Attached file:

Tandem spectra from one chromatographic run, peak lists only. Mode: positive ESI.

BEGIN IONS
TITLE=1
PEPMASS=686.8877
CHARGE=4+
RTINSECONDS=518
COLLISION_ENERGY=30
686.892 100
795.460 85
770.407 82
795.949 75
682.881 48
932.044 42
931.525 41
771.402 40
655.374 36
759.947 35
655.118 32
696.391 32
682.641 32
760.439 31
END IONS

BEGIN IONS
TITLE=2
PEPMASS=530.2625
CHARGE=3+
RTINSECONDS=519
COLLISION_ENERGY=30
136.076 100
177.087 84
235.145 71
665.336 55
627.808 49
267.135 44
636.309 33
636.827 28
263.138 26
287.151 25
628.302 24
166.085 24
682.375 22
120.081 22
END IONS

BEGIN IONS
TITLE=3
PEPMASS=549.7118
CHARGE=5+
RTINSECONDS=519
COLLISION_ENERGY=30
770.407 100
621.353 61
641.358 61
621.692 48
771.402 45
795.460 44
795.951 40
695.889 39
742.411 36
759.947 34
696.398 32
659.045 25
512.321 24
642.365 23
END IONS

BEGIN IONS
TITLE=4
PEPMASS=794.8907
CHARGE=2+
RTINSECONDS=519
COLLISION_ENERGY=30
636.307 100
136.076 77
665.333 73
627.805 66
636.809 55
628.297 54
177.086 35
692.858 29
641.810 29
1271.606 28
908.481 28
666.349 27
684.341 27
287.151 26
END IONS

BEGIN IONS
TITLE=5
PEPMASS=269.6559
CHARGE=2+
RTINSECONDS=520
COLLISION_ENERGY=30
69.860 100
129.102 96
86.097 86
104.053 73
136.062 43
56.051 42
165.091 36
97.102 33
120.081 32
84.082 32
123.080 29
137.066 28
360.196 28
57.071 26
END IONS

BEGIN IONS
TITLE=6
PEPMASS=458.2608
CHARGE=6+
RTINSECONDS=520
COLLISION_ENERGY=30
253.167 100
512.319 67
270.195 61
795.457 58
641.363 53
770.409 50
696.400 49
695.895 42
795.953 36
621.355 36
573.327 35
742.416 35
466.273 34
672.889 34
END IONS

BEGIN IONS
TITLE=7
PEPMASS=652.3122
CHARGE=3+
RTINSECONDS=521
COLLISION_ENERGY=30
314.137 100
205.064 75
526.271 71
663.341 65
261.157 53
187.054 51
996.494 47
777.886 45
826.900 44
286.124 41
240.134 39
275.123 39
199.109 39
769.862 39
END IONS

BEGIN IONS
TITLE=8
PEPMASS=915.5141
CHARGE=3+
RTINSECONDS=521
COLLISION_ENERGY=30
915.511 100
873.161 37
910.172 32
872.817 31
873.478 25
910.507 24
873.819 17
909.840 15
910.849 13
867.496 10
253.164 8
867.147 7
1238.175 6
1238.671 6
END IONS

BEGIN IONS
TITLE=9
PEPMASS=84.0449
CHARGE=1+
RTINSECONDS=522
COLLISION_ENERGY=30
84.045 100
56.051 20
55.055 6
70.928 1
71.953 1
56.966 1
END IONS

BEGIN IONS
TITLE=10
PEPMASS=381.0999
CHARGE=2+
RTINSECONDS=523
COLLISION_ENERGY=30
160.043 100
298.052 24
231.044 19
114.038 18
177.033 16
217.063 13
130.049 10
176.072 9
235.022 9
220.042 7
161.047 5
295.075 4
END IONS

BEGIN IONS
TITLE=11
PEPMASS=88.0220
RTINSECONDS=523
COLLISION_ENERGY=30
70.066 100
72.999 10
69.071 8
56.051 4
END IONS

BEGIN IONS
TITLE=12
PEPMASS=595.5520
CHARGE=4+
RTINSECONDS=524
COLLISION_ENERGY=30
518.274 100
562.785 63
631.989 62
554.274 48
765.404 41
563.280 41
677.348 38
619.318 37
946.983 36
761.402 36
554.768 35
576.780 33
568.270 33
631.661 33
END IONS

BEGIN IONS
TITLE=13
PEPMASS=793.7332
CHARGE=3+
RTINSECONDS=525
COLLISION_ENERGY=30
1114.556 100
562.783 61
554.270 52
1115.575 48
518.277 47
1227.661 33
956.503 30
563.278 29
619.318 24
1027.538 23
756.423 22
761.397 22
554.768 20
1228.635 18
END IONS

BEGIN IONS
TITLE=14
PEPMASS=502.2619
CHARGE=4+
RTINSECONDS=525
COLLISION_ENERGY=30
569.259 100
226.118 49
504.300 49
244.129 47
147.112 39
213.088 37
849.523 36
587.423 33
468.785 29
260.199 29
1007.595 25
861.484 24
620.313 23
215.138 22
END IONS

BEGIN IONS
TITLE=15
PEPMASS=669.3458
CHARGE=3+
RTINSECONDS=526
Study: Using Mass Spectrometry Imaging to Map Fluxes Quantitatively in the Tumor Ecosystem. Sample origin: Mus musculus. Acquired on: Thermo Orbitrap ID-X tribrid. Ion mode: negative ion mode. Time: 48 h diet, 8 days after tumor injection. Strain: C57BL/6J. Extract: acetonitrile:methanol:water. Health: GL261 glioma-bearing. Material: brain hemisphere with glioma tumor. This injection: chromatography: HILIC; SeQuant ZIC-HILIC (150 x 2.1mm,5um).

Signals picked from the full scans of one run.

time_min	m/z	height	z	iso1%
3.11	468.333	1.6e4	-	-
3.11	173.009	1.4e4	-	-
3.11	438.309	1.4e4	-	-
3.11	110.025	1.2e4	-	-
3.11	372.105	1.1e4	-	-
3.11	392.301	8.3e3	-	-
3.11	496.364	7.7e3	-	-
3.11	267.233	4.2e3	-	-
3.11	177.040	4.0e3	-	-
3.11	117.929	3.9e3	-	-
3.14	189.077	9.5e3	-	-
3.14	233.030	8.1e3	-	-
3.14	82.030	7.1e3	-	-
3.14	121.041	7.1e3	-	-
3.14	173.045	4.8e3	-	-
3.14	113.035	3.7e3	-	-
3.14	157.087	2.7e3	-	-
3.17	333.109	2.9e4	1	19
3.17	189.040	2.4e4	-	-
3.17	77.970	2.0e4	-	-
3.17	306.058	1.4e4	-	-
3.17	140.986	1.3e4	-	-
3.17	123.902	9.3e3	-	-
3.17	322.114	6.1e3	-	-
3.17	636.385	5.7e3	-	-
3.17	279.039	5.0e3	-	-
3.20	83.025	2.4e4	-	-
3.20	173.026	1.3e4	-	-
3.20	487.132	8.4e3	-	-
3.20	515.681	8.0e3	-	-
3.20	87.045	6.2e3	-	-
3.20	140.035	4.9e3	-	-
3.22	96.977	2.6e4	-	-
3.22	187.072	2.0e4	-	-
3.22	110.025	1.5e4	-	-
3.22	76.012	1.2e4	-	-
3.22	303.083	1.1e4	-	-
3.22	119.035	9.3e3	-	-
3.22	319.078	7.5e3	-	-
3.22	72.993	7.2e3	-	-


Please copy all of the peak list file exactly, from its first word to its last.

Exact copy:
Tandem spectra from one chromatographic run, peak lists only. Mode: positive ESI.

BEGIN IONS
TITLE=1
PEPMASS=686.8877
CHARGE=4+
RTINSECONDS=518
COLLISION_ENERGY=30
686.892 100
795.460 85
770.407 82
795.949 75
682.881 48
932.044 42
931.525 41
771.402 40
655.374 36
759.947 35
655.118 32
696.391 32
682.641 32
760.439 31
END IONS

BEGIN IONS
TITLE=2
PEPMASS=530.2625
CHARGE=3+
RTINSECONDS=519
COLLISION_ENERGY=30
136.076 100
177.087 84
235.145 71
665.336 55
627.808 49
267.135 44
636.309 33
636.827 28
263.138 26
287.151 25
628.302 24
166.085 24
682.375 22
120.081 22
END IONS

BEGIN IONS
TITLE=3
PEPMASS=549.7118
CHARGE=5+
RTINSECONDS=519
COLLISION_ENERGY=30
770.407 100
621.353 61
641.358 61
621.692 48
771.402 45
795.460 44
795.951 40
695.889 39
742.411 36
759.947 34
696.398 32
659.045 25
512.321 24
642.365 23
END IONS

BEGIN IONS
TITLE=4
PEPMASS=794.8907
CHARGE=2+
RTINSECONDS=519
COLLISION_ENERGY=30
636.307 100
136.076 77
665.333 73
627.805 66
636.809 55
628.297 54
177.086 35
692.858 29
641.810 29
1271.606 28
908.481 28
666.349 27
684.341 27
287.151 26
END IONS

BEGIN IONS
TITLE=5
PEPMASS=269.6559
CHARGE=2+
RTINSECONDS=520
COLLISION_ENERGY=30
69.860 100
129.102 96
86.097 86
104.053 73
136.062 43
56.051 42
165.091 36
97.102 33
120.081 32
84.082 32
123.080 29
137.066 28
360.196 28
57.071 26
END IONS

BEGIN IONS
TITLE=6
PEPMASS=458.2608
CHARGE=6+
RTINSECONDS=520
COLLISION_ENERGY=30
253.167 100
512.319 67
270.195 61
795.457 58
641.363 53
770.409 50
696.400 49
695.895 42
795.953 36
621.355 36
573.327 35
742.416 35
466.273 34
672.889 34
END IONS

BEGIN IONS
TITLE=7
PEPMASS=652.3122
CHARGE=3+
RTINSECONDS=521
COLLISION_ENERGY=30
314.137 100
205.064 75
526.271 71
663.341 65
261.157 53
187.054 51
996.494 47
777.886 45
826.900 44
286.124 41
240.134 39
275.123 39
199.109 39
769.862 39
END IONS

BEGIN IONS
TITLE=8
PEPMASS=915.5141
CHARGE=3+
RTINSECONDS=521
COLLISION_ENERGY=30
915.511 100
873.161 37
910.172 32
872.817 31
873.478 25
910.507 24
873.819 17
909.840 15
910.849 13
867.496 10
253.164 8
867.147 7
1238.175 6
1238.671 6
END IONS

BEGIN IONS
TITLE=9
PEPMASS=84.0449
CHARGE=1+
RTINSECONDS=522
COLLISION_ENERGY=30
84.045 100
56.051 20
55.055 6
70.928 1
71.953 1
56.966 1
END IONS

BEGIN IONS
TITLE=10
PEPMASS=381.0999
CHARGE=2+
RTINSECONDS=523
COLLISION_ENERGY=30
160.043 100
298.052 24
231.044 19
114.038 18
177.033 16
217.063 13
130.049 10
176.072 9
235.022 9
220.042 7
161.047 5
295.075 4
END IONS

BEGIN IONS
TITLE=11
PEPMASS=88.0220
RTINSECONDS=523
COLLISION_ENERGY=30
70.066 100
72.999 10
69.071 8
56.051 4
END IONS

BEGIN IONS
TITLE=12
PEPMASS=595.5520
CHARGE=4+
RTINSECONDS=524
COLLISION_ENERGY=30
518.274 100
562.785 63
631.989 62
554.274 48
765.404 41
563.280 41
677.348 38
619.318 37
946.983 36
761.402 36
554.768 35
576.780 33
568.270 33
631.661 33
END IONS

BEGIN IONS
TITLE=13
PEPMASS=793.7332
CHARGE=3+
RTINSECONDS=525
COLLISION_ENERGY=30
1114.556 100
562.783 61
554.270 52
1115.575 48
518.277 47
1227.661 33
956.503 30
563.278 29
619.318 24
1027.538 23
756.423 22
761.397 22
554.768 20
1228.635 18
END IONS

BEGIN IONS
TITLE=14
PEPMASS=502.2619
CHARGE=4+
RTINSECONDS=525
COLLISION_ENERGY=30
569.259 100
226.118 49
504.300 49
244.129 47
147.112 39
213.088 37
849.523 36
587.423 33
468.785 29
260.199 29
1007.595 25
861.484 24
620.313 23
215.138 22
END IONS

BEGIN IONS
TITLE=15
PEPMASS=669.3458
CHARGE=3+
RTINSECONDS=526
Study: Using Mass Spectrometry Imaging to Map Fluxes Quantitatively in the Tumor Ecosystem. Sample origin: Mus musculus. Acquired on: Thermo Orbitrap ID-X tribrid. Ion mode: negative ion mode. Time: 48 h diet, 8 days after tumor injection. Strain: C57BL/6J. Extract: acetonitrile:methanol:water. Health: GL261 glioma-bearing. Material: brain hemisphere with glioma tumor. This injection: chromatography: HILIC; SeQuant ZIC-HILIC (150 x 2.1mm,5um).

Signals picked from the full scans of one run.

time_min	m/z	height	z	iso1%
3.11	468.333	1.6e4	-	-
3.11	173.009	1.4e4	-	-
3.11	438.309	1.4e4	-	-
3.11	110.025	1.2e4	-	-
3.11	372.105	1.1e4	-	-
3.11	392.301	8.3e3	-	-
3.11	496.364	7.7e3	-	-
3.11	267.233	4.2e3	-	-
3.11	177.040	4.0e3	-	-
3.11	117.929	3.9e3	-	-
3.14	189.077	9.5e3	-	-
3.14	233.030	8.1e3	-	-
3.14	82.030	7.1e3	-	-
3.14	121.041	7.1e3	-	-
3.14	173.045	4.8e3	-	-
3.14	113.035	3.7e3	-	-
3.14	157.087	2.7e3	-	-
3.17	333.109	2.9e4	1	19
3.17	189.040	2.4e4	-	-
3.17	77.970	2.0e4	-	-
3.17	306.058	1.4e4	-	-
3.17	140.986	1.3e4	-	-
3.17	123.902	9.3e3	-	-
3.17	322.114	6.1e3	-	-
3.17	636.385	5.7e3	-	-
3.17	279.039	5.0e3	-	-
3.20	83.025	2.4e4	-	-
3.20	173.026	1.3e4	-	-
3.20	487.132	8.4e3	-	-
3.20	515.681	8.0e3	-	-
3.20	87.045	6.2e3	-	-
3.20	140.035	4.9e3	-	-
3.22	96.977	2.6e4	-	-
3.22	187.072	2.0e4	-	-
3.22	110.025	1.5e4	-	-
3.22	76.012	1.2e4	-	-
3.22	303.083	1.1e4	-	-
3.22	119.035	9.3e3	-	-
3.22	319.078	7.5e3	-	-
3.22	72.993	7.2e3	-	-